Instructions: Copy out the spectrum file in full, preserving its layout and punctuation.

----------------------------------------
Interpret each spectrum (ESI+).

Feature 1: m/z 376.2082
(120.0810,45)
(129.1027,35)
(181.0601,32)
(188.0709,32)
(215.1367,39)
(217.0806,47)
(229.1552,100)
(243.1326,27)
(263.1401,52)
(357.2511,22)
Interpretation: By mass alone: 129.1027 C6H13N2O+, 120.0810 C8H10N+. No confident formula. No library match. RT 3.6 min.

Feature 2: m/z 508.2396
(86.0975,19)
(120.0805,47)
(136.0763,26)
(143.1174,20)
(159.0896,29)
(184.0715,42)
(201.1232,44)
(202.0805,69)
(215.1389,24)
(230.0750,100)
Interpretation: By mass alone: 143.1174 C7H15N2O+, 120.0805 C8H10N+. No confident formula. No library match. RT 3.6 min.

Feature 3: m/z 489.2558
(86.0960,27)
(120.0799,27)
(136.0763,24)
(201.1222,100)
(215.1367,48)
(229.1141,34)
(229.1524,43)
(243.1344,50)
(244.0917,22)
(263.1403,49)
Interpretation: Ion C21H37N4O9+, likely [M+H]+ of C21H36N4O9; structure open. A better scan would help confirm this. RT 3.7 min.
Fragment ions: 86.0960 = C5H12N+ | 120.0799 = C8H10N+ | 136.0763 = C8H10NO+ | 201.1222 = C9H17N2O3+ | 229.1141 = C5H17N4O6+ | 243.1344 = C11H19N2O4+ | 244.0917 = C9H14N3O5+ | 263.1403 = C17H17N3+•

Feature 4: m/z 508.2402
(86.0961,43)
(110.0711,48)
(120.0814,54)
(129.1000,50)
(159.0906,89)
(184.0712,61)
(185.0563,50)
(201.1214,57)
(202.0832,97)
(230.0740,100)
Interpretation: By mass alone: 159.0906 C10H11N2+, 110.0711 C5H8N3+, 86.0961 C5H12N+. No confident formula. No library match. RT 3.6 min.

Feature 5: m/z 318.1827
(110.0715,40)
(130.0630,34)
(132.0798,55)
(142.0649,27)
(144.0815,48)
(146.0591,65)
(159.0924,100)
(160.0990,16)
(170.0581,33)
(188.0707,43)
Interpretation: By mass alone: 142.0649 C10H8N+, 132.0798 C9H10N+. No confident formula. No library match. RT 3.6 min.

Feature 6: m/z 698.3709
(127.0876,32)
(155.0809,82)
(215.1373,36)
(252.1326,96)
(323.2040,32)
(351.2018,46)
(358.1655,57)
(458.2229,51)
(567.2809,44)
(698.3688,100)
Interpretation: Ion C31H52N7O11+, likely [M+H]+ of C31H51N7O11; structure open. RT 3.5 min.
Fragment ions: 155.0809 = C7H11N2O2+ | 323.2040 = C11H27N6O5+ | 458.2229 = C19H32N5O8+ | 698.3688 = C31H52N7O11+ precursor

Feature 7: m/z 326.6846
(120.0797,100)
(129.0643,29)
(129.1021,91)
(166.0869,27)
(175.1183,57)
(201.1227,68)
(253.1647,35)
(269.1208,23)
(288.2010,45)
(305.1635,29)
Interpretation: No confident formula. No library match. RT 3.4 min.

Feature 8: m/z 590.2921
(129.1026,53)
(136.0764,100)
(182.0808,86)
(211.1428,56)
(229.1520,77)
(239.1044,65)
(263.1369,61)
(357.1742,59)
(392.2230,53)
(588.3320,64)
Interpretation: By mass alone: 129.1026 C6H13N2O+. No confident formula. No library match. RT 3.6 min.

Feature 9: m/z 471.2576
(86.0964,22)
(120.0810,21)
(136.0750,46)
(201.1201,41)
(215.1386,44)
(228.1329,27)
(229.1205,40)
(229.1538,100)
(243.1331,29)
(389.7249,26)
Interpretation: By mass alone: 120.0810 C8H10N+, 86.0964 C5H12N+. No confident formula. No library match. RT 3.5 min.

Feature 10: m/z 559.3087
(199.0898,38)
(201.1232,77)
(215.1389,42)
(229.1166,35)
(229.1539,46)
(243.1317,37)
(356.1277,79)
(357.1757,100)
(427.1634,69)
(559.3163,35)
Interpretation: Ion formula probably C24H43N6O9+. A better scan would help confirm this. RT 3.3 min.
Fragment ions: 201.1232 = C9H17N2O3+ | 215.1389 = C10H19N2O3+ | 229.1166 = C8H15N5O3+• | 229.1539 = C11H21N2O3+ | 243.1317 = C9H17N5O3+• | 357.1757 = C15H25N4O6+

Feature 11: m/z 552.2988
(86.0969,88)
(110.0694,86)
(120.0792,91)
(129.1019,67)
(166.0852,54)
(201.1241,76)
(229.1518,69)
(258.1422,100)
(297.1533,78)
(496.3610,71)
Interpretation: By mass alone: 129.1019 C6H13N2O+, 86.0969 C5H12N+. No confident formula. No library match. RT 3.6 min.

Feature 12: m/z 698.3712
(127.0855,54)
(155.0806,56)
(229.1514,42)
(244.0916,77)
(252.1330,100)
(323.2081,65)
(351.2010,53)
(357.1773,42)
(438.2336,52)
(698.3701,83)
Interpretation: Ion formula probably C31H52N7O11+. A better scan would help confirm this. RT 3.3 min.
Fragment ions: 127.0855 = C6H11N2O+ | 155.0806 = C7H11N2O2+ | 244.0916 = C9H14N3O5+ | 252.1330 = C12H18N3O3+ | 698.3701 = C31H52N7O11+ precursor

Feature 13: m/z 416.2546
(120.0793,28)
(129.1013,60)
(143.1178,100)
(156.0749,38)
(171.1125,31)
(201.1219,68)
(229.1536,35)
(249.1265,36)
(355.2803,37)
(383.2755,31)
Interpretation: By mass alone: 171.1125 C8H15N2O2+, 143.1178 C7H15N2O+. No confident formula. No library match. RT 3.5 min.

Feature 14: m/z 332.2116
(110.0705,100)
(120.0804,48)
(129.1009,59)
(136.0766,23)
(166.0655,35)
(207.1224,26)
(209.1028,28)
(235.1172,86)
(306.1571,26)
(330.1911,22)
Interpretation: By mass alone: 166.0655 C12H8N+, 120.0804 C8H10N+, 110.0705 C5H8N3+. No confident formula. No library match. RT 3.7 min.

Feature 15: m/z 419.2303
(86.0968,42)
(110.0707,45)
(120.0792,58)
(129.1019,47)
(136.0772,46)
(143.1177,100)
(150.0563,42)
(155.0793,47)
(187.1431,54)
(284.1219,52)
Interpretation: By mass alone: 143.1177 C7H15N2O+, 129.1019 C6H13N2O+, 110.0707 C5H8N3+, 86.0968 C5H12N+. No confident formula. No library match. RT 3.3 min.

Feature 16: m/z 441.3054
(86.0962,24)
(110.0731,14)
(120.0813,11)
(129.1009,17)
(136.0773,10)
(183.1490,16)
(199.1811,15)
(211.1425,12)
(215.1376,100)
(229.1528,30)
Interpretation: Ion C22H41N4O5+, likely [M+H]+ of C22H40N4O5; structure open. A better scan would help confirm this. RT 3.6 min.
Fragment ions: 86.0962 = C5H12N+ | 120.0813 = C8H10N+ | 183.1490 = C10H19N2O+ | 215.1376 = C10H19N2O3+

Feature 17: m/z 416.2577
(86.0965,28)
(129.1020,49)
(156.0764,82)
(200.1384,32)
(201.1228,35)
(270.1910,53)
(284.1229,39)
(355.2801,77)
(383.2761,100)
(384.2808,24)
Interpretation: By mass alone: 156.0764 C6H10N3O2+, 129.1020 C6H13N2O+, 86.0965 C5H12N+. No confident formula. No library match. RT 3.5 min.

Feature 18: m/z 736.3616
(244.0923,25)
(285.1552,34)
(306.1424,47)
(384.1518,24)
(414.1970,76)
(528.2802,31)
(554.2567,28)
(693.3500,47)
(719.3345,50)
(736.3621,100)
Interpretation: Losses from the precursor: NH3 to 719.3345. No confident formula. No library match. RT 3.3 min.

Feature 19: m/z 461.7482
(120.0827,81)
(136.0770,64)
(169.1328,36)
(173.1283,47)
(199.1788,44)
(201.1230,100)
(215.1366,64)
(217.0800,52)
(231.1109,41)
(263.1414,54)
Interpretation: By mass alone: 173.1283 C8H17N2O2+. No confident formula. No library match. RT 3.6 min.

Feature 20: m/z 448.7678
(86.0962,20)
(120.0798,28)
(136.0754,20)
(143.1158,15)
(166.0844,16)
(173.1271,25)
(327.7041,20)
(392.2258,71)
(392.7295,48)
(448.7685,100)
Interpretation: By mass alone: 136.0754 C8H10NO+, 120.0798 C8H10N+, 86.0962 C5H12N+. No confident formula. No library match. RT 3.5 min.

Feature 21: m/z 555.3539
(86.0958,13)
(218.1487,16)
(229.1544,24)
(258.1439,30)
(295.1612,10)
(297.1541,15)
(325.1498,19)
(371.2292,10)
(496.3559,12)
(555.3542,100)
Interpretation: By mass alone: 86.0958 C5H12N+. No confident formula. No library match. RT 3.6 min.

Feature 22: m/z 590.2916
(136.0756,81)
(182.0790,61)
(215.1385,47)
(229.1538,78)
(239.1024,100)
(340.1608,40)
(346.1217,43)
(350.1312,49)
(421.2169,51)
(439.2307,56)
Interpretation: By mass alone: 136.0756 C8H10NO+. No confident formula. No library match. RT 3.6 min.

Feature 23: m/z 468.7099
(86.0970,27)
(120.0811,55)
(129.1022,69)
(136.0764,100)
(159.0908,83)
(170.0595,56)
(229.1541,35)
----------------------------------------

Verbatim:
Interpret each spectrum (ESI+).

Feature 1: m/z 376.2082
(120.0810,45)
(129.1027,35)
(181.0601,32)
(188.0709,32)
(215.1367,39)
(217.0806,47)
(229.1552,100)
(243.1326,27)
(263.1401,52)
(357.2511,22)
Interpretation: By mass alone: 129.1027 C6H13N2O+, 120.0810 C8H10N+. No confident formula. No library match. RT 3.6 min.

Feature 2: m/z 508.2396
(86.0975,19)
(120.0805,47)
(136.0763,26)
(143.1174,20)
(159.0896,29)
(184.0715,42)
(201.1232,44)
(202.0805,69)
(215.1389,24)
(230.0750,100)
Interpretation: By mass alone: 143.1174 C7H15N2O+, 120.0805 C8H10N+. No confident formula. No library match. RT 3.6 min.

Feature 3: m/z 489.2558
(86.0960,27)
(120.0799,27)
(136.0763,24)
(201.1222,100)
(215.1367,48)
(229.1141,34)
(229.1524,43)
(243.1344,50)
(244.0917,22)
(263.1403,49)
Interpretation: Ion C21H37N4O9+, likely [M+H]+ of C21H36N4O9; structure open. A better scan would help confirm this. RT 3.7 min.
Fragment ions: 86.0960 = C5H12N+ | 120.0799 = C8H10N+ | 136.0763 = C8H10NO+ | 201.1222 = C9H17N2O3+ | 229.1141 = C5H17N4O6+ | 243.1344 = C11H19N2O4+ | 244.0917 = C9H14N3O5+ | 263.1403 = C17H17N3+•

Feature 4: m/z 508.2402
(86.0961,43)
(110.0711,48)
(120.0814,54)
(129.1000,50)
(159.0906,89)
(184.0712,61)
(185.0563,50)
(201.1214,57)
(202.0832,97)
(230.0740,100)
Interpretation: By mass alone: 159.0906 C10H11N2+, 110.0711 C5H8N3+, 86.0961 C5H12N+. No confident formula. No library match. RT 3.6 min.

Feature 5: m/z 318.1827
(110.0715,40)
(130.0630,34)
(132.0798,55)
(142.0649,27)
(144.0815,48)
(146.0591,65)
(159.0924,100)
(160.0990,16)
(170.0581,33)
(188.0707,43)
Interpretation: By mass alone: 142.0649 C10H8N+, 132.0798 C9H10N+. No confident formula. No library match. RT 3.6 min.

Feature 6: m/z 698.3709
(127.0876,32)
(155.0809,82)
(215.1373,36)
(252.1326,96)
(323.2040,32)
(351.2018,46)
(358.1655,57)
(458.2229,51)
(567.2809,44)
(698.3688,100)
Interpretation: Ion C31H52N7O11+, likely [M+H]+ of C31H51N7O11; structure open. RT 3.5 min.
Fragment ions: 155.0809 = C7H11N2O2+ | 323.2040 = C11H27N6O5+ | 458.2229 = C19H32N5O8+ | 698.3688 = C31H52N7O11+ precursor

Feature 7: m/z 326.6846
(120.0797,100)
(129.0643,29)
(129.1021,91)
(166.0869,27)
(175.1183,57)
(201.1227,68)
(253.1647,35)
(269.1208,23)
(288.2010,45)
(305.1635,29)
Interpretation: No confident formula. No library match. RT 3.4 min.

Feature 8: m/z 590.2921
(129.1026,53)
(136.0764,100)
(182.0808,86)
(211.1428,56)
(229.1520,77)
(239.1044,65)
(263.1369,61)
(357.1742,59)
(392.2230,53)
(588.3320,64)
Interpretation: By mass alone: 129.1026 C6H13N2O+. No confident formula. No library match. RT 3.6 min.

Feature 9: m/z 471.2576
(86.0964,22)
(120.0810,21)
(136.0750,46)
(201.1201,41)
(215.1386,44)
(228.1329,27)
(229.1205,40)
(229.1538,100)
(243.1331,29)
(389.7249,26)
Interpretation: By mass alone: 120.0810 C8H10N+, 86.0964 C5H12N+. No confident formula. No library match. RT 3.5 min.

Feature 10: m/z 559.3087
(199.0898,38)
(201.1232,77)
(215.1389,42)
(229.1166,35)
(229.1539,46)
(243.1317,37)
(356.1277,79)
(357.1757,100)
(427.1634,69)
(559.3163,35)
Interpretation: Ion formula probably C24H43N6O9+. A better scan would help confirm this. RT 3.3 min.
Fragment ions: 201.1232 = C9H17N2O3+ | 215.1389 = C10H19N2O3+ | 229.1166 = C8H15N5O3+• | 229.1539 = C11H21N2O3+ | 243.1317 = C9H17N5O3+• | 357.1757 = C15H25N4O6+

Feature 11: m/z 552.2988
(86.0969,88)
(110.0694,86)
(120.0792,91)
(129.1019,67)
(166.0852,54)
(201.1241,76)
(229.1518,69)
(258.1422,100)
(297.1533,78)
(496.3610,71)
Interpretation: By mass alone: 129.1019 C6H13N2O+, 86.0969 C5H12N+. No confident formula. No library match. RT 3.6 min.

Feature 12: m/z 698.3712
(127.0855,54)
(155.0806,56)
(229.1514,42)
(244.0916,77)
(252.1330,100)
(323.2081,65)
(351.2010,53)
(357.1773,42)
(438.2336,52)
(698.3701,83)
Interpretation: Ion formula probably C31H52N7O11+. A better scan would help confirm this. RT 3.3 min.
Fragment ions: 127.0855 = C6H11N2O+ | 155.0806 = C7H11N2O2+ | 244.0916 = C9H14N3O5+ | 252.1330 = C12H18N3O3+ | 698.3701 = C31H52N7O11+ precursor

Feature 13: m/z 416.2546
(120.0793,28)
(129.1013,60)
(143.1178,100)
(156.0749,38)
(171.1125,31)
(201.1219,68)
(229.1536,35)
(249.1265,36)
(355.2803,37)
(383.2755,31)
Interpretation: By mass alone: 171.1125 C8H15N2O2+, 143.1178 C7H15N2O+. No confident formula. No library match. RT 3.5 min.

Feature 14: m/z 332.2116
(110.0705,100)
(120.0804,48)
(129.1009,59)
(136.0766,23)
(166.0655,35)
(207.1224,26)
(209.1028,28)
(235.1172,86)
(306.1571,26)
(330.1911,22)
Interpretation: By mass alone: 166.0655 C12H8N+, 120.0804 C8H10N+, 110.0705 C5H8N3+. No confident formula. No library match. RT 3.7 min.

Feature 15: m/z 419.2303
(86.0968,42)
(110.0707,45)
(120.0792,58)
(129.1019,47)
(136.0772,46)
(143.1177,100)
(150.0563,42)
(155.0793,47)
(187.1431,54)
(284.1219,52)
Interpretation: By mass alone: 143.1177 C7H15N2O+, 129.1019 C6H13N2O+, 110.0707 C5H8N3+, 86.0968 C5H12N+. No confident formula. No library match. RT 3.3 min.

Feature 16: m/z 441.3054
(86.0962,24)
(110.0731,14)
(120.0813,11)
(129.1009,17)
(136.0773,10)
(183.1490,16)
(199.1811,15)
(211.1425,12)
(215.1376,100)
(229.1528,30)
Interpretation: Ion C22H41N4O5+, likely [M+H]+ of C22H40N4O5; structure open. A better scan would help confirm this. RT 3.6 min.
Fragment ions: 86.0962 = C5H12N+ | 120.0813 = C8H10N+ | 183.1490 = C10H19N2O+ | 215.1376 = C10H19N2O3+

Feature 17: m/z 416.2577
(86.0965,28)
(129.1020,49)
(156.0764,82)
(200.1384,32)
(201.1228,35)
(270.1910,53)
(284.1229,39)
(355.2801,77)
(383.2761,100)
(384.2808,24)
Interpretation: By mass alone: 156.0764 C6H10N3O2+, 129.1020 C6H13N2O+, 86.0965 C5H12N+. No confident formula. No library match. RT 3.5 min.

Feature 18: m/z 736.3616
(244.0923,25)
(285.1552,34)
(306.1424,47)
(384.1518,24)
(414.1970,76)
(528.2802,31)
(554.2567,28)
(693.3500,47)
(719.3345,50)
(736.3621,100)
Interpretation: Losses from the precursor: NH3 to 719.3345. No confident formula. No library match. RT 3.3 min.

Feature 19: m/z 461.7482
(120.0827,81)
(136.0770,64)
(169.1328,36)
(173.1283,47)
(199.1788,44)
(201.1230,100)
(215.1366,64)
(217.0800,52)
(231.1109,41)
(263.1414,54)
Interpretation: By mass alone: 173.1283 C8H17N2O2+. No confident formula. No library match. RT 3.6 min.

Feature 20: m/z 448.7678
(86.0962,20)
(120.0798,28)
(136.0754,20)
(143.1158,15)
(166.0844,16)
(173.1271,25)
(327.7041,20)
(392.2258,71)
(392.7295,48)
(448.7685,100)
Interpretation: By mass alone: 136.0754 C8H10NO+, 120.0798 C8H10N+, 86.0962 C5H12N+. No confident formula. No library match. RT 3.5 min.

Feature 21: m/z 555.3539
(86.0958,13)
(218.1487,16)
(229.1544,24)
(258.1439,30)
(295.1612,10)
(297.1541,15)
(325.1498,19)
(371.2292,10)
(496.3559,12)
(555.3542,100)
Interpretation: By mass alone: 86.0958 C5H12N+. No confident formula. No library match. RT 3.6 min.

Feature 22: m/z 590.2916
(136.0756,81)
(182.0790,61)
(215.1385,47)
(229.1538,78)
(239.1024,100)
(340.1608,40)
(346.1217,43)
(350.1312,49)
(421.2169,51)
(439.2307,56)
Interpretation: By mass alone: 136.0756 C8H10NO+. No confident formula. No library match. RT 3.6 min.

Feature 23: m/z 468.7099
(86.0970,27)
(120.0811,55)
(129.1022,69)
(136.0764,100)
(159.0908,83)
(170.0595,56)
(229.1541,35)